Not Yet: In the deepest sense this announcement to the meek is a promise of what is to come… belonging to the future but certain to become a reality. Your small acts of meekness towards others may not gain you instant promotion and recognition (and can often lead to persecution as in the case of all those listed above). In Jesus, God’s future has broken into the now, rooted in history and recorded in the Bible…. He is our window into the future. In meekness, Jesus confronted the great powers of religious and political oppression… Accused and condemned by them, He was marched to a cross that was supposed to say ‘mess with us, this is what you get.’ And yet on that cross, meek Jesus in unparalleled power was destroying in Himself the corrupting powers of sin and death and evil, which are the very forces behind every oppressive force.

Jesus reigns. He is risen from the dead. And He will come again to establish His gracious and just and good rule. To Him belongs the earth. As the Psalmist says, “the Earth is the Lord’s and everything in it.” And those who belong to Him are co-heirs with Him. Wonderful news!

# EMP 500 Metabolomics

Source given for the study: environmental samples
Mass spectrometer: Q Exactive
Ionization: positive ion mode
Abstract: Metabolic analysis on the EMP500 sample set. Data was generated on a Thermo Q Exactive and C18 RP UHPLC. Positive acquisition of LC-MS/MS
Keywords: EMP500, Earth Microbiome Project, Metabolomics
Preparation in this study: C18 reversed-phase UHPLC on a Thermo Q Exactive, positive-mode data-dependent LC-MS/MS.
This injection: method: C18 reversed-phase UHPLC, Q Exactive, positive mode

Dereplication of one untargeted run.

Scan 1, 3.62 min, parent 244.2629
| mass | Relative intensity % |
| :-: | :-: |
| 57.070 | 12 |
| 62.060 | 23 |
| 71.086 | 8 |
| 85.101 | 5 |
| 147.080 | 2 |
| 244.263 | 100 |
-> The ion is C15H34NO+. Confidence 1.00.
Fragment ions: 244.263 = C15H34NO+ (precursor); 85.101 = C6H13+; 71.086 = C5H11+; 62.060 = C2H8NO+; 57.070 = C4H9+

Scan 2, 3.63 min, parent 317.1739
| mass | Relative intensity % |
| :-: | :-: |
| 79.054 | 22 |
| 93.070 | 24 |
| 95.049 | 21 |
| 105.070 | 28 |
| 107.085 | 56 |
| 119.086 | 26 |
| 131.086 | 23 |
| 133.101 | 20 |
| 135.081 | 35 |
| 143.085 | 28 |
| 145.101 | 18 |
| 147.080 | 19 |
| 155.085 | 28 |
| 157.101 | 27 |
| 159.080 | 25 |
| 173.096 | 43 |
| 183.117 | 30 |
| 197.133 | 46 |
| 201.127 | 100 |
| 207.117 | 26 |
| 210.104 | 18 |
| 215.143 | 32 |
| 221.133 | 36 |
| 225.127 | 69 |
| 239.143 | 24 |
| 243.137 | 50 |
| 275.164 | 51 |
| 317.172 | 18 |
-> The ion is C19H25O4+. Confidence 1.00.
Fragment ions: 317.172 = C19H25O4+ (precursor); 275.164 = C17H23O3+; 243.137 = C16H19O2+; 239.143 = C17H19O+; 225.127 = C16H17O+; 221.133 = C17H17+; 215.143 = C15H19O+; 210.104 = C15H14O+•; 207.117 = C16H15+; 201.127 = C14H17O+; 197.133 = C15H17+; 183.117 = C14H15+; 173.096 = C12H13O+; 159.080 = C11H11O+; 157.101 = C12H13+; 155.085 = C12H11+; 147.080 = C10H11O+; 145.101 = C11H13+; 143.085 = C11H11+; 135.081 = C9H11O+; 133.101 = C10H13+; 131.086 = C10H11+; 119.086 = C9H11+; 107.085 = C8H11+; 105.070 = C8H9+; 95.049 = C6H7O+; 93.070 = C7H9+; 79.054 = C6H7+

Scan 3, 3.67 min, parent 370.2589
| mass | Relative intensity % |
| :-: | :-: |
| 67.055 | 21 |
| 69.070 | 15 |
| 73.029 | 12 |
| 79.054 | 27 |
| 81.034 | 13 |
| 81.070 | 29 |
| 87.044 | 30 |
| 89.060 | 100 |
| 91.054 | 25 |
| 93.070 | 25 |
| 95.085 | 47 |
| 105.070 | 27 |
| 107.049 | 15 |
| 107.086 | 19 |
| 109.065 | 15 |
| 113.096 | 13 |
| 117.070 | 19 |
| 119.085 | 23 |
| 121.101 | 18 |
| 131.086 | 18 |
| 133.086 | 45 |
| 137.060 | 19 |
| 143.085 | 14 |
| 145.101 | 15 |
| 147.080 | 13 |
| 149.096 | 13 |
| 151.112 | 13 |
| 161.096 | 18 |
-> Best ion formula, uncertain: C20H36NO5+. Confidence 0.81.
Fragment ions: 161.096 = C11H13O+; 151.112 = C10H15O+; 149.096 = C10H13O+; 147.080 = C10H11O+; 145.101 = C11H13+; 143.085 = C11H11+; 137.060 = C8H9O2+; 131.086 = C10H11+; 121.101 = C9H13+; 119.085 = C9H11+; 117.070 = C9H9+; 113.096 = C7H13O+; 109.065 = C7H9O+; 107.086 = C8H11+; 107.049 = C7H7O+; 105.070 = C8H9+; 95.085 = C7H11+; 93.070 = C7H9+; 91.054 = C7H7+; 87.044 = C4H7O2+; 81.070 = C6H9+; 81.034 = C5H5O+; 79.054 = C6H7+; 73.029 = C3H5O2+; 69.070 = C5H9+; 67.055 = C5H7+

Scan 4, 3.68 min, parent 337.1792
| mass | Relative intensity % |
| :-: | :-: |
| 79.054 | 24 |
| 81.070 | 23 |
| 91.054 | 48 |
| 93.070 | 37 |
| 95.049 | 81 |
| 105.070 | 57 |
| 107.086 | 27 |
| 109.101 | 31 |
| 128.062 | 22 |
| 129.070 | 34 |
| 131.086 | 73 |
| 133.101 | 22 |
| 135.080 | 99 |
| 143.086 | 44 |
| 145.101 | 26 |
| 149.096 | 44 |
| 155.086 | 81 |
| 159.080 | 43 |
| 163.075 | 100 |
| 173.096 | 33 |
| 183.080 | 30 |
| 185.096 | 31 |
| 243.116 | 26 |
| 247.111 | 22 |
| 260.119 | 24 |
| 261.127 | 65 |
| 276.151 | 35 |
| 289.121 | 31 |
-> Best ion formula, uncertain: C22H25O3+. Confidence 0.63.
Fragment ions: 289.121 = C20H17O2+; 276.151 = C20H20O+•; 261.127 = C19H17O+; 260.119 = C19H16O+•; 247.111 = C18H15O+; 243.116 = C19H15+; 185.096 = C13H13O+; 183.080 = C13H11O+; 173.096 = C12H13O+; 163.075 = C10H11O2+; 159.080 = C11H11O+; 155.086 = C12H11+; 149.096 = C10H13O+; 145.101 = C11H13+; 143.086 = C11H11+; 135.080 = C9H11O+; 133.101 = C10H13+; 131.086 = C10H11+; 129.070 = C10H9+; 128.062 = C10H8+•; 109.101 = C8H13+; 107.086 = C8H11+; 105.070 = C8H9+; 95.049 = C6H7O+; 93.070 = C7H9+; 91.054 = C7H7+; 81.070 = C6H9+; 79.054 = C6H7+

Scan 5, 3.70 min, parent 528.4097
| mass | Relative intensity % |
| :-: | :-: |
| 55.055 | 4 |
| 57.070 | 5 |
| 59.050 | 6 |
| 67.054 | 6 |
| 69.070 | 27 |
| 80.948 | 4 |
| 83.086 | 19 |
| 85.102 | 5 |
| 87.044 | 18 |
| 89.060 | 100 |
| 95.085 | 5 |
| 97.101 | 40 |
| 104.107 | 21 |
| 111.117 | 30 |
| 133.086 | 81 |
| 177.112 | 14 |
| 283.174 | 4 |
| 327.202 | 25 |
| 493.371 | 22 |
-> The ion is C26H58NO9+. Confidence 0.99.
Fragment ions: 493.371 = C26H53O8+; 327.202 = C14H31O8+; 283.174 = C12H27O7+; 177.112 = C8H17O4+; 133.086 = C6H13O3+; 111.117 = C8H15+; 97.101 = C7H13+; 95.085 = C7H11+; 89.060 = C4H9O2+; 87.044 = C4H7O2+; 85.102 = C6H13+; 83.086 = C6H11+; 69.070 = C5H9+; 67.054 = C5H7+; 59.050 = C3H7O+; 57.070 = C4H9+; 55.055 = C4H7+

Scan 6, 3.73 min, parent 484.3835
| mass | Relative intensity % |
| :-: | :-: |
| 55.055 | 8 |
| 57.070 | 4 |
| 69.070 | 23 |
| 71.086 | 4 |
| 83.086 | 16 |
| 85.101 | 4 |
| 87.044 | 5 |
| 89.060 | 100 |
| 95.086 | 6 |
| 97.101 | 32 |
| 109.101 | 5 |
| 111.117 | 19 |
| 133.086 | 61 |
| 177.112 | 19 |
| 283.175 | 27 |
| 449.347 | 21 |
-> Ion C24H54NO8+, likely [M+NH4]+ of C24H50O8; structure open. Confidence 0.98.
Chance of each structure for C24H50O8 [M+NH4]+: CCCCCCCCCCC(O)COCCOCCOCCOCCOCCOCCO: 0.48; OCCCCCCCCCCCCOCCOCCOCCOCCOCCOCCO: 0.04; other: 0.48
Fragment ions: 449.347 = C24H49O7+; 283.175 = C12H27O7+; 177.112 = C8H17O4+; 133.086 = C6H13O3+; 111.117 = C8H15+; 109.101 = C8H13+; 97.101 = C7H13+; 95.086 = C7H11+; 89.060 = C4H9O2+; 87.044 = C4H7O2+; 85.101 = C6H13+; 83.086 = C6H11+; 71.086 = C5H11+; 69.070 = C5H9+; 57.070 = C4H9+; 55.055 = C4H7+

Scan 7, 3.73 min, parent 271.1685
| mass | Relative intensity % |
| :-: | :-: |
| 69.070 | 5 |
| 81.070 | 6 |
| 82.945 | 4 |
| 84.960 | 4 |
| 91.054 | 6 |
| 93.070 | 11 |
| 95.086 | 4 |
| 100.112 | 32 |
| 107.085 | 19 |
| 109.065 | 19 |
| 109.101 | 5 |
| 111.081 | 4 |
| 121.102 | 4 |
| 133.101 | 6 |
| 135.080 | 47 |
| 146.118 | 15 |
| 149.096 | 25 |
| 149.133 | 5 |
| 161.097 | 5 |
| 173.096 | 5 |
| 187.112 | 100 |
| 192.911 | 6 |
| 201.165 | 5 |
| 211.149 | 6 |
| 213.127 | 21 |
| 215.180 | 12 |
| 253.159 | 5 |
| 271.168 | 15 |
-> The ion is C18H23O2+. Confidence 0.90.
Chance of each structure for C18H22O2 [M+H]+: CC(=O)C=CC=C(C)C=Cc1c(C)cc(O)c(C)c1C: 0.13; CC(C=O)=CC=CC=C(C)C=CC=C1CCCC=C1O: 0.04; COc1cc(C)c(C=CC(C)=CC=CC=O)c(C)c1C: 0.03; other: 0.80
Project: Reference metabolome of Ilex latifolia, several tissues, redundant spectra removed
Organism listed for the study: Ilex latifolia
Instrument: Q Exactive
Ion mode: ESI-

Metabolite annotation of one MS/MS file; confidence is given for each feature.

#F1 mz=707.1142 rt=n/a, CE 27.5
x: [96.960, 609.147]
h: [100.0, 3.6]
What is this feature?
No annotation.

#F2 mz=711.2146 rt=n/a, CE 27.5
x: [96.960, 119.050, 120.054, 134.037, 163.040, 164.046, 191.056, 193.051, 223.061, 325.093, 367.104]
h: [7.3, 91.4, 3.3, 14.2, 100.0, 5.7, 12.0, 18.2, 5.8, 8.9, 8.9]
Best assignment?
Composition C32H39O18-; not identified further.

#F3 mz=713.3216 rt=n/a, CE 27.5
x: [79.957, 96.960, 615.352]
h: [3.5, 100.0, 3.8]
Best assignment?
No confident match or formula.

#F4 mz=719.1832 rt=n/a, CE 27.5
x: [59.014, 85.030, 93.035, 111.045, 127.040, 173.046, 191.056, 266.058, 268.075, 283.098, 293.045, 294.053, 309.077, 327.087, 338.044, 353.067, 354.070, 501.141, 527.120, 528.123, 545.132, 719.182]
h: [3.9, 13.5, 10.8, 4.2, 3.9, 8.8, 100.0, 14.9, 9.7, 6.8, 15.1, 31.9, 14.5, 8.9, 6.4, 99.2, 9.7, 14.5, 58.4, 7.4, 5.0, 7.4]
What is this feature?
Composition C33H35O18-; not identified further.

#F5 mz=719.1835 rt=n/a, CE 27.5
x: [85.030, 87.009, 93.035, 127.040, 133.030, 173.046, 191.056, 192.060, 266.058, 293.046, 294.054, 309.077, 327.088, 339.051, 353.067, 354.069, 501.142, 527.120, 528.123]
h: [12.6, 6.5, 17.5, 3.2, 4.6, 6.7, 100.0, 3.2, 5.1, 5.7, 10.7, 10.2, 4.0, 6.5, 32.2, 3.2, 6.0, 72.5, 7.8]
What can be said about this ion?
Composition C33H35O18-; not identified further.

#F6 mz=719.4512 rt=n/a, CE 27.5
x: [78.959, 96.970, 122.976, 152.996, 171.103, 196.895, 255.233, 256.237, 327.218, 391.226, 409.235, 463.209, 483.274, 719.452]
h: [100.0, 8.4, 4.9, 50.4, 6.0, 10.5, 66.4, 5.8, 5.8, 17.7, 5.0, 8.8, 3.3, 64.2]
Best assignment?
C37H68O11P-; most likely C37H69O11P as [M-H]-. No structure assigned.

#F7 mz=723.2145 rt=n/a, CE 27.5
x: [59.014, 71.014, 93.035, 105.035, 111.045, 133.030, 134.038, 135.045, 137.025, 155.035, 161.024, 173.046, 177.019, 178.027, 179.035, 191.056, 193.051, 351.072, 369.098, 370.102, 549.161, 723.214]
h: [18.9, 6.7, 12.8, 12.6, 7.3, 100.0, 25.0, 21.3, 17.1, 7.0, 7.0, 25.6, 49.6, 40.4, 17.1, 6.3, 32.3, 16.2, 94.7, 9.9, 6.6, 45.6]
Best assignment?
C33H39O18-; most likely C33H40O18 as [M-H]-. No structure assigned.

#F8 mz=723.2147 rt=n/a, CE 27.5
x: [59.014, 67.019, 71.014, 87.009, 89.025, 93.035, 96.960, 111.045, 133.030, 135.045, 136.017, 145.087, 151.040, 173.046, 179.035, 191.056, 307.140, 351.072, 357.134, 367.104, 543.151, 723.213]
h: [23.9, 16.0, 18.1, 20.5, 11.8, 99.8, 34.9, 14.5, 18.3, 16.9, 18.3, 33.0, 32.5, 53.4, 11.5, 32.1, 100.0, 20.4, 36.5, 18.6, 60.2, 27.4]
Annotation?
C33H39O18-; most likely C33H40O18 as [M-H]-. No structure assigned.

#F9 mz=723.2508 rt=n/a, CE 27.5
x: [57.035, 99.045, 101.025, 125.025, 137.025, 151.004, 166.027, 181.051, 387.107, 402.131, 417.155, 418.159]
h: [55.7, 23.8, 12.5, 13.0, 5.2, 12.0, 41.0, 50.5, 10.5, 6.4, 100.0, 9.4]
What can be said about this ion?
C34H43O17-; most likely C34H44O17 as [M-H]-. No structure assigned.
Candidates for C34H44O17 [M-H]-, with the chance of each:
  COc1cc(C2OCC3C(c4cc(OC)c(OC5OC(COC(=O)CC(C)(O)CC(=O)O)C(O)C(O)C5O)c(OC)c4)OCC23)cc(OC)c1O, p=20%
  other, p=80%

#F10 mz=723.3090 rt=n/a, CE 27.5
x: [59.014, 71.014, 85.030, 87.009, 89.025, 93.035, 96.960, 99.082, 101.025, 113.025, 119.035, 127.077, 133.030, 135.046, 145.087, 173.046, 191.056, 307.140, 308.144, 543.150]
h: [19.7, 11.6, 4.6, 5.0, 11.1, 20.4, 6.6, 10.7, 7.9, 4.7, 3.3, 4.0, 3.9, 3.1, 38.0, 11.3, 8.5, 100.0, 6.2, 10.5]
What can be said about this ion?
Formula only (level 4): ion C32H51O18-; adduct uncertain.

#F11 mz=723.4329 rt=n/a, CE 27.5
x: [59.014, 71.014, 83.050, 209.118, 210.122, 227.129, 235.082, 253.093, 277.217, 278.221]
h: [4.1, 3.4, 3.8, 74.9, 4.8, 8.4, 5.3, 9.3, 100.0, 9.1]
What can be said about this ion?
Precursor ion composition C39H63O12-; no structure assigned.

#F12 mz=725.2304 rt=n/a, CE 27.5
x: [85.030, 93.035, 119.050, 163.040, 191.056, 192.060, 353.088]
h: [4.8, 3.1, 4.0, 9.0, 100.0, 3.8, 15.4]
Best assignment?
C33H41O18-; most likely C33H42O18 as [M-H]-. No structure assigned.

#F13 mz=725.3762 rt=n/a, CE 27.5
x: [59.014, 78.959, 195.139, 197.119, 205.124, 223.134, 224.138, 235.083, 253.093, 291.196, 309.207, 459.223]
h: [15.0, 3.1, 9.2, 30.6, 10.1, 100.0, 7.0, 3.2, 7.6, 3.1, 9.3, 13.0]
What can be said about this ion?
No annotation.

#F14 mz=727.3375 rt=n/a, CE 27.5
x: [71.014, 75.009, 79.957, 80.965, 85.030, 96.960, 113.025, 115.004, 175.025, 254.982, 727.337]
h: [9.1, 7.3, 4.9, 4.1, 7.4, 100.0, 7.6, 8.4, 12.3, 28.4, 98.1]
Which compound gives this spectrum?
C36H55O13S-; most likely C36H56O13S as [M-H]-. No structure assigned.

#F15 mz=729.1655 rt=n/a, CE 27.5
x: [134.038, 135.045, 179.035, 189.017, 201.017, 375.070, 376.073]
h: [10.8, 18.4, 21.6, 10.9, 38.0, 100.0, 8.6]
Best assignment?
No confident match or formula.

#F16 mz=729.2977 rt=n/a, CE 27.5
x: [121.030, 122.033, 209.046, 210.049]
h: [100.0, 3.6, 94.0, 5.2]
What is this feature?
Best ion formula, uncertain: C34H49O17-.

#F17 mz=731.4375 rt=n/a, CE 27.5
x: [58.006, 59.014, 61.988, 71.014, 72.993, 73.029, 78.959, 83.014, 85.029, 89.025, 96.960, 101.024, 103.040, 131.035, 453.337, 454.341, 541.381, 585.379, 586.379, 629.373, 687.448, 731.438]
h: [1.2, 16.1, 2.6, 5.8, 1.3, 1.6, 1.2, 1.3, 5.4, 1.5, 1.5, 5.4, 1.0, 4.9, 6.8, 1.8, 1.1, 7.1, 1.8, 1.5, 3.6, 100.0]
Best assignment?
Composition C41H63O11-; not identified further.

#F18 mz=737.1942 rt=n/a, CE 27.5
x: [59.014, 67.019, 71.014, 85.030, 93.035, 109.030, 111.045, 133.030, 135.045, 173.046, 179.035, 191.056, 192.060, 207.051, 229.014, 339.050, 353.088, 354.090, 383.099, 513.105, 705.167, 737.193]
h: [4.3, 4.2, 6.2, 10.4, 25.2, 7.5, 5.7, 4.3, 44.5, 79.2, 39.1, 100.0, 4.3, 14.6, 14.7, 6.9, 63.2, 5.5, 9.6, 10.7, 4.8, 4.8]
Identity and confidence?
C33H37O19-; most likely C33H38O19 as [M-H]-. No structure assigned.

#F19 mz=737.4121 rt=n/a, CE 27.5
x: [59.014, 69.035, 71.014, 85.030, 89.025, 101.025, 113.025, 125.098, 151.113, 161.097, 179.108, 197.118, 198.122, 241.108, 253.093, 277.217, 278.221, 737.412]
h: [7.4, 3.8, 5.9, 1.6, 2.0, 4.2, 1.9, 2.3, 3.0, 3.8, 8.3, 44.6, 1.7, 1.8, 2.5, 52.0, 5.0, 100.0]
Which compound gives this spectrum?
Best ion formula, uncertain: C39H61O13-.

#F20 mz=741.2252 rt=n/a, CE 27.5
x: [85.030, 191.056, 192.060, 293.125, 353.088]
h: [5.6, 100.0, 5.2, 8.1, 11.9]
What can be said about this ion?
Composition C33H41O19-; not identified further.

Application Questions

  1. What spoke to you most from Sunday?
  2. What comes to mind when you think of the word “meek”? Is it a word your would use to describe yourself?
  3. How does Jesus redefine “meekness” throughout his life?
  4. How does meekness, change how we see ourselves? How does it change how we see and relate to others?
  5. Read through Psalm 37, either together or with smaller groups taking a section each. What particularly stands out to you from it? What comfort does this Psalm bring to those feeling the tension of seeing the proud/wicked prosper at the expense of the humble/faithful?
  6. What contemporary parallels can you draw with the situation facing David? How can we respond to those with true “meekness” in order to bring life to those situations?
  7. What struck you from the historical examples of people standing for justice expressed in meekness? Can you think of any other examples?
  8. In what ways can you stand for justice expressed in meekness in your daily life? What changes might you need to make to express this wonderful news more fully?
  9. What does it mean that we will “inherit the earth” as co-heirs with Christ? How does that change and shape our perspective now?